Why the Czech Republic’s municipal elections should matter to expats

Forthcoming elections to local councils provide EU citizens living in Czechia with an opportunity for democratic participation.

 William Nattrass

Written by William Nattrass Published on 05.09.2022 09:35:00 (updated on 05.09.2022) Reading time: 5 minutes

Expats living in the Czech Republic have the chance to take part in key elections on Sept. 23 and 24 which will help determine the future direction of their city. The outcome of the forthcoming municipal elections is more important than ever as the country faces significant challenges at home and abroad.

Expats can often feel detached from local politics. But EU citizens over 18 years of age with temporary or permanent residency in the Czech Republic are entitled to vote in municipal elections, giving them a vital opportunity to participate in Czech democracy and make their voices heard.

What are the municipal elections?

Municipal elections are held every four years. They see local councilors elected who run local affairs and nominate key positions, such as mayor. Like Czech general elections, they use a system of proportional representation, meaning each party gets representation equivalent to its share of the vote.

This year’s municipal elections are being held at the same time as Senate elections, in which only Czechs can vote.

Municipal elections are particularly important because local authorities exert a powerful influence on everyday life. By making decisions on public transport and local road networks, education and healthcare regulations, requirements for local businesses and much more, they are responsible for furthering the specific requirements and wishes of local people. 

Prague City Hall / photo via iStock
Prague City Hall / photo via iStock

But this year’s municipal elections also carry a wider significance. Amid the global turmoil of war in Ukraine, the arrival of hundreds of thousands of Ukrainian refugees in Czechia, and the energy crisis gripping Europe, they provide a chance for people to have their say on politicians’ handling of the difficult circumstances.

If you want to have your say on the governance of your local area, now’s your chance.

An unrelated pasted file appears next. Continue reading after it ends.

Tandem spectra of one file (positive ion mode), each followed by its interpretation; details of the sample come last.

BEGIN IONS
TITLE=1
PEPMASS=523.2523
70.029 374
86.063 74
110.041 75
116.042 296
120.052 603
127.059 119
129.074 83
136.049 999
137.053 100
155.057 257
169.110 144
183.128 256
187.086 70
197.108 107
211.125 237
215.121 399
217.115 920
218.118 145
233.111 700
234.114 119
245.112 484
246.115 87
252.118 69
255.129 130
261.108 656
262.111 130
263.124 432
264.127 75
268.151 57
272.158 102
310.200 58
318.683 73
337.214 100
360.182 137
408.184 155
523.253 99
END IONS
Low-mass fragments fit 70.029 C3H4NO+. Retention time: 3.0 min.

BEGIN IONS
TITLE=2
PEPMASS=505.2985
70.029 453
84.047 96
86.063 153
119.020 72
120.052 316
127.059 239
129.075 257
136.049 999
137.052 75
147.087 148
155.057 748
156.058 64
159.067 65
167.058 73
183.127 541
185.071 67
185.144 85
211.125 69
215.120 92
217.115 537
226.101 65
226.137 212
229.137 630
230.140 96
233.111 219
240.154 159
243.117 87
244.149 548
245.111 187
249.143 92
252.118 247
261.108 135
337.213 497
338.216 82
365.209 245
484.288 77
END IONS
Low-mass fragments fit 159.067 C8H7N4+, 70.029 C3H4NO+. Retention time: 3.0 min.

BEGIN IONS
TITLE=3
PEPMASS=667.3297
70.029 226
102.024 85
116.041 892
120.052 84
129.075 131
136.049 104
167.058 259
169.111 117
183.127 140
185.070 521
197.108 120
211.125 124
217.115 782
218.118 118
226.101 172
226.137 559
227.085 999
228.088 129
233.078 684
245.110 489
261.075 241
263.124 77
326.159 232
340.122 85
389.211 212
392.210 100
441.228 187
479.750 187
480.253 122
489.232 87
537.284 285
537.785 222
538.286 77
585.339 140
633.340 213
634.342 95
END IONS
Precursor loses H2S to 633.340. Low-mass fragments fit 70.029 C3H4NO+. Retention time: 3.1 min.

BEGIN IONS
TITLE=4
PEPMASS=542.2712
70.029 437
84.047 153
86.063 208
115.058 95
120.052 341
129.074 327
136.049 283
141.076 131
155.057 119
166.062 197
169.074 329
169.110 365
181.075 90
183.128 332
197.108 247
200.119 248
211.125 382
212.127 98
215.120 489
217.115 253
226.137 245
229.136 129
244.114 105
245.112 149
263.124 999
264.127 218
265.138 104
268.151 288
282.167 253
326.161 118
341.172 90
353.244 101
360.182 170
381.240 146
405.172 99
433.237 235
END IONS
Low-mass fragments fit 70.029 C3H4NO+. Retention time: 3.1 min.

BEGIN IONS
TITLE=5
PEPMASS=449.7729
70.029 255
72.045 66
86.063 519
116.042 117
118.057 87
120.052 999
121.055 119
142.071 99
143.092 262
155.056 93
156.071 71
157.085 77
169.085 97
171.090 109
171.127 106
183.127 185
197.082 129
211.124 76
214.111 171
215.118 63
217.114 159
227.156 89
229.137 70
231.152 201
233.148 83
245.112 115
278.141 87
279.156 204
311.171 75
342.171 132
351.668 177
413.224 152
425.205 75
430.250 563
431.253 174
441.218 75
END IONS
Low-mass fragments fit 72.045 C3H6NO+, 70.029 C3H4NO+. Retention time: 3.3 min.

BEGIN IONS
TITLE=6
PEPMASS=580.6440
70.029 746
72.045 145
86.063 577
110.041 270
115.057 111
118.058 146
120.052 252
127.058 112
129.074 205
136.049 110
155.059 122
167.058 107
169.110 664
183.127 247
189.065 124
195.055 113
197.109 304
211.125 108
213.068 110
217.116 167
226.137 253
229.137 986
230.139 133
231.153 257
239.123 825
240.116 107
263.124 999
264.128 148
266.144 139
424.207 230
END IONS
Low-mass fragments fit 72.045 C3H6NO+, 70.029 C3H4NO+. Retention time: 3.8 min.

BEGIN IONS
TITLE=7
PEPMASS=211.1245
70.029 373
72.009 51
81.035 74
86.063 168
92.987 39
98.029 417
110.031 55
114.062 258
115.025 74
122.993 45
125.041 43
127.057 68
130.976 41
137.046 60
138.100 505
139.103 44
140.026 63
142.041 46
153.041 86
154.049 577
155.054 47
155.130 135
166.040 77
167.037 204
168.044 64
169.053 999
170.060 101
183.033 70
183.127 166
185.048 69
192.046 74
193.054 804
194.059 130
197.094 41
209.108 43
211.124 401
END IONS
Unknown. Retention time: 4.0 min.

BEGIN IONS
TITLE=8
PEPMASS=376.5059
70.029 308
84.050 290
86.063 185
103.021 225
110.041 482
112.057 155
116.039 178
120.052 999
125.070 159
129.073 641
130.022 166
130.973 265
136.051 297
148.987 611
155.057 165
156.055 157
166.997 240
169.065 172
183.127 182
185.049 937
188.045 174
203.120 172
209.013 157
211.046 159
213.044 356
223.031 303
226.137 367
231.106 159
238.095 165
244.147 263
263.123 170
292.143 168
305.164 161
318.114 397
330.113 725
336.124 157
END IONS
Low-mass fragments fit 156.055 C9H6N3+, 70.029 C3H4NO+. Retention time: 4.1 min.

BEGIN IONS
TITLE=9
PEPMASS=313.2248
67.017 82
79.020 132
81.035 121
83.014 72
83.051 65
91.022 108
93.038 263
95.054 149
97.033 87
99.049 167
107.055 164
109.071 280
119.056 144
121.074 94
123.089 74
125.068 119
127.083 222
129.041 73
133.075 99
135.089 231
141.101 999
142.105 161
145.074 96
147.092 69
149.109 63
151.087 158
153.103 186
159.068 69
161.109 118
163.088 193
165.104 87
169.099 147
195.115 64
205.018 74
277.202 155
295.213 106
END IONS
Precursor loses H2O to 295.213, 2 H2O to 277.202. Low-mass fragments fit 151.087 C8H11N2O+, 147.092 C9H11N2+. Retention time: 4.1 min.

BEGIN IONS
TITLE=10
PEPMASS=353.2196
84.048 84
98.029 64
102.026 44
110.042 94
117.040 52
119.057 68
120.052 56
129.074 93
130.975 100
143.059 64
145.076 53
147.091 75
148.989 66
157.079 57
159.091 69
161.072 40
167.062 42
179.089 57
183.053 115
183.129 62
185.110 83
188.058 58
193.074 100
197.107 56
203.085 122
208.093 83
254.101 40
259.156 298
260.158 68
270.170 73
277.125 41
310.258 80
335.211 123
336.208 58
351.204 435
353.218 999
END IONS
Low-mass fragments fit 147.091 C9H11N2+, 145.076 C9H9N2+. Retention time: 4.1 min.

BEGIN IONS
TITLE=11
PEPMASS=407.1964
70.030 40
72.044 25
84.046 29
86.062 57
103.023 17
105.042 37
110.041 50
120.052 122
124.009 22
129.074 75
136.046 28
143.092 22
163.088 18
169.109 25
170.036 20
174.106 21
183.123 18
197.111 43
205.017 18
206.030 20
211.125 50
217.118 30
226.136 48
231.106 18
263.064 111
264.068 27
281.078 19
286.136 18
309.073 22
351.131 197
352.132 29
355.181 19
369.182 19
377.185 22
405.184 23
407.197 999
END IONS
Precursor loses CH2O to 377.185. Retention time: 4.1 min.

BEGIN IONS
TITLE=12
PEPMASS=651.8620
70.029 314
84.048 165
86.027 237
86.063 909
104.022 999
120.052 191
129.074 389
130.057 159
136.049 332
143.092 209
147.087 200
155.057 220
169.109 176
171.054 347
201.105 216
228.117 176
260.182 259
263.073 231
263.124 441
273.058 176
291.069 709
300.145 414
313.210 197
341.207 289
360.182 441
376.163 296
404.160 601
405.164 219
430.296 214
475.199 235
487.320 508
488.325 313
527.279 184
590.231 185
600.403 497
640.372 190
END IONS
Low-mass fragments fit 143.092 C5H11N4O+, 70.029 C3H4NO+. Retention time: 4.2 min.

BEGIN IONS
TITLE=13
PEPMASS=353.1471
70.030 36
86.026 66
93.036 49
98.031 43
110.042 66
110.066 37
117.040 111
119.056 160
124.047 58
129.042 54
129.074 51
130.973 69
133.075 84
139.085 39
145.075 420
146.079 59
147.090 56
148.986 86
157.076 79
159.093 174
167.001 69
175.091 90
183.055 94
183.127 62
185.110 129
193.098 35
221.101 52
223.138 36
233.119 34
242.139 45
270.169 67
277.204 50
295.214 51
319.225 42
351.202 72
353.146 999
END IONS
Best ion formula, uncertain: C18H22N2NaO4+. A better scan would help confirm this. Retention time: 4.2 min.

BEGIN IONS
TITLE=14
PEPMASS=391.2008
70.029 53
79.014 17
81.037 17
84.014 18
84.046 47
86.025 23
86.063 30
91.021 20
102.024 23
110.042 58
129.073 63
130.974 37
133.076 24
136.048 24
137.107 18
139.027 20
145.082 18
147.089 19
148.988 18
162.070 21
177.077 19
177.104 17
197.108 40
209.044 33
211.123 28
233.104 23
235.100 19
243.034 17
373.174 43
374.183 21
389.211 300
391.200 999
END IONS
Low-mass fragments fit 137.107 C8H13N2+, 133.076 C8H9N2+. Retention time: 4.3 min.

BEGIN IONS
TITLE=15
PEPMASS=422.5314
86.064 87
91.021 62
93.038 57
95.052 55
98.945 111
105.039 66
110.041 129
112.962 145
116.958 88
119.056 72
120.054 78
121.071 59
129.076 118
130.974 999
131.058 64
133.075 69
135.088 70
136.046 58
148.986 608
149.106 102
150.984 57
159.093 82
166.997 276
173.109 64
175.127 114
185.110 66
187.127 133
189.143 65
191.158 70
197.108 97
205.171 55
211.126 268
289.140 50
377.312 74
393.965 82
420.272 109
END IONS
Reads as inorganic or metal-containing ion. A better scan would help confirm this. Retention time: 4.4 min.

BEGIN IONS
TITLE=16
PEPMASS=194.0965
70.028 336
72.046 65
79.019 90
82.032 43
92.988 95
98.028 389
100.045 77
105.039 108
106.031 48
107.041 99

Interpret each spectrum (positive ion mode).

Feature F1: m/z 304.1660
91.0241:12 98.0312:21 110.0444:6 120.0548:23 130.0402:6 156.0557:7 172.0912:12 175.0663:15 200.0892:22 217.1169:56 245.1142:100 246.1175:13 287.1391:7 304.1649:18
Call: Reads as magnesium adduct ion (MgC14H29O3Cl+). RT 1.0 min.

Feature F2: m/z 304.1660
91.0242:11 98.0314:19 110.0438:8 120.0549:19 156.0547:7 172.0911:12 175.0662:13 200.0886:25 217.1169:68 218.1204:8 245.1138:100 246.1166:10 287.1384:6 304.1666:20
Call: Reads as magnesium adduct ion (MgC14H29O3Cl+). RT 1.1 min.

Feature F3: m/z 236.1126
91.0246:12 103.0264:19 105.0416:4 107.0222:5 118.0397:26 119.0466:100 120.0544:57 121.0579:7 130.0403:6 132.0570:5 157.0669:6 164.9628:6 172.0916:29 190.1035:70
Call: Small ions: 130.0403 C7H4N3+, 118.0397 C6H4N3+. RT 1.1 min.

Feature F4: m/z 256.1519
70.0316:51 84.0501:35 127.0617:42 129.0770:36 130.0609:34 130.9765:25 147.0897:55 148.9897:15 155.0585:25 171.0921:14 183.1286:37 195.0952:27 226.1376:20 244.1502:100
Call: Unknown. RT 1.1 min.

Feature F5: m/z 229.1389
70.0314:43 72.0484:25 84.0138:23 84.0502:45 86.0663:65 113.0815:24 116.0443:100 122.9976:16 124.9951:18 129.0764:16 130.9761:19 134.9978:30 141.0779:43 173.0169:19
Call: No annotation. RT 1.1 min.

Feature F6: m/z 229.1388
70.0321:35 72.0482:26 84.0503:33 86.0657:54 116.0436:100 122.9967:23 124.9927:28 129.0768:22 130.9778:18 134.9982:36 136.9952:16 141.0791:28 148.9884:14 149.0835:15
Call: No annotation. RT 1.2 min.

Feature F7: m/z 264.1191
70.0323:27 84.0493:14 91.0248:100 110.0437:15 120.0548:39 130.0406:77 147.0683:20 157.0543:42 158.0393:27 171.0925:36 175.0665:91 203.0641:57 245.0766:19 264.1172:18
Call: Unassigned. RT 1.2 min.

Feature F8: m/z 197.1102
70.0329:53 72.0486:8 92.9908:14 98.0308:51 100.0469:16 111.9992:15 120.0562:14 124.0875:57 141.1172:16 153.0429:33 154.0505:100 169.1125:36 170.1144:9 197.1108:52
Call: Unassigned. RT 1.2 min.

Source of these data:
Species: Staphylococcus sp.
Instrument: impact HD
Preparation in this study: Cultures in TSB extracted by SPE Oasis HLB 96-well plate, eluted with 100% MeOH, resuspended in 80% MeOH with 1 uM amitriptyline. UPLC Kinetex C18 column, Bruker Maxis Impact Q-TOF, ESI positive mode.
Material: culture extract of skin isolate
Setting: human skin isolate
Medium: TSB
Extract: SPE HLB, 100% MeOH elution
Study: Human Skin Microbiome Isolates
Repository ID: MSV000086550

How to vote

If you haven’t voted in Czech municipal elections before, you’ll need to register to vote in the local municipal office of your official place of residence.

Just take your ID card or passport with you to your local municipal authority, and they’ll do the rest. Alternatively, you can register to vote by post; find more information and a sample application here. If your permanent address in the Czech Republic is in Prague, you can register to vote in the capital city. If it’s in another city, you’ll be voting for that municipality’s council, even if you’re living temporarily in Prague or elsewhere. The deadline for registration is September 21.

Once you’re registered, you will be notified of the address of the designated polling place in your home municipality by post. Polling places are often in local public buildings such as schools. Again, remember to take your ID with you when you go there to vote on Sept. 23 or 24. Polling places will be open from 2 p.m. to 10 p.m. on the first day, and from 8 a.m. to 2 p.m. on the second. 

You’ll receive a voting envelope in which you’ll find a ballot paper with all the possible candidates. Take this paper behind the curtain to make sure your vote is secret, and mark your favorite party.

If you’ve really done your homework and have a preference for particular individual candidates, you can mark them with a cross on your ballot paper. This will give them a better chance of getting elected. But you can’t simultaneously nominate a whole party as well as all its individual candidates.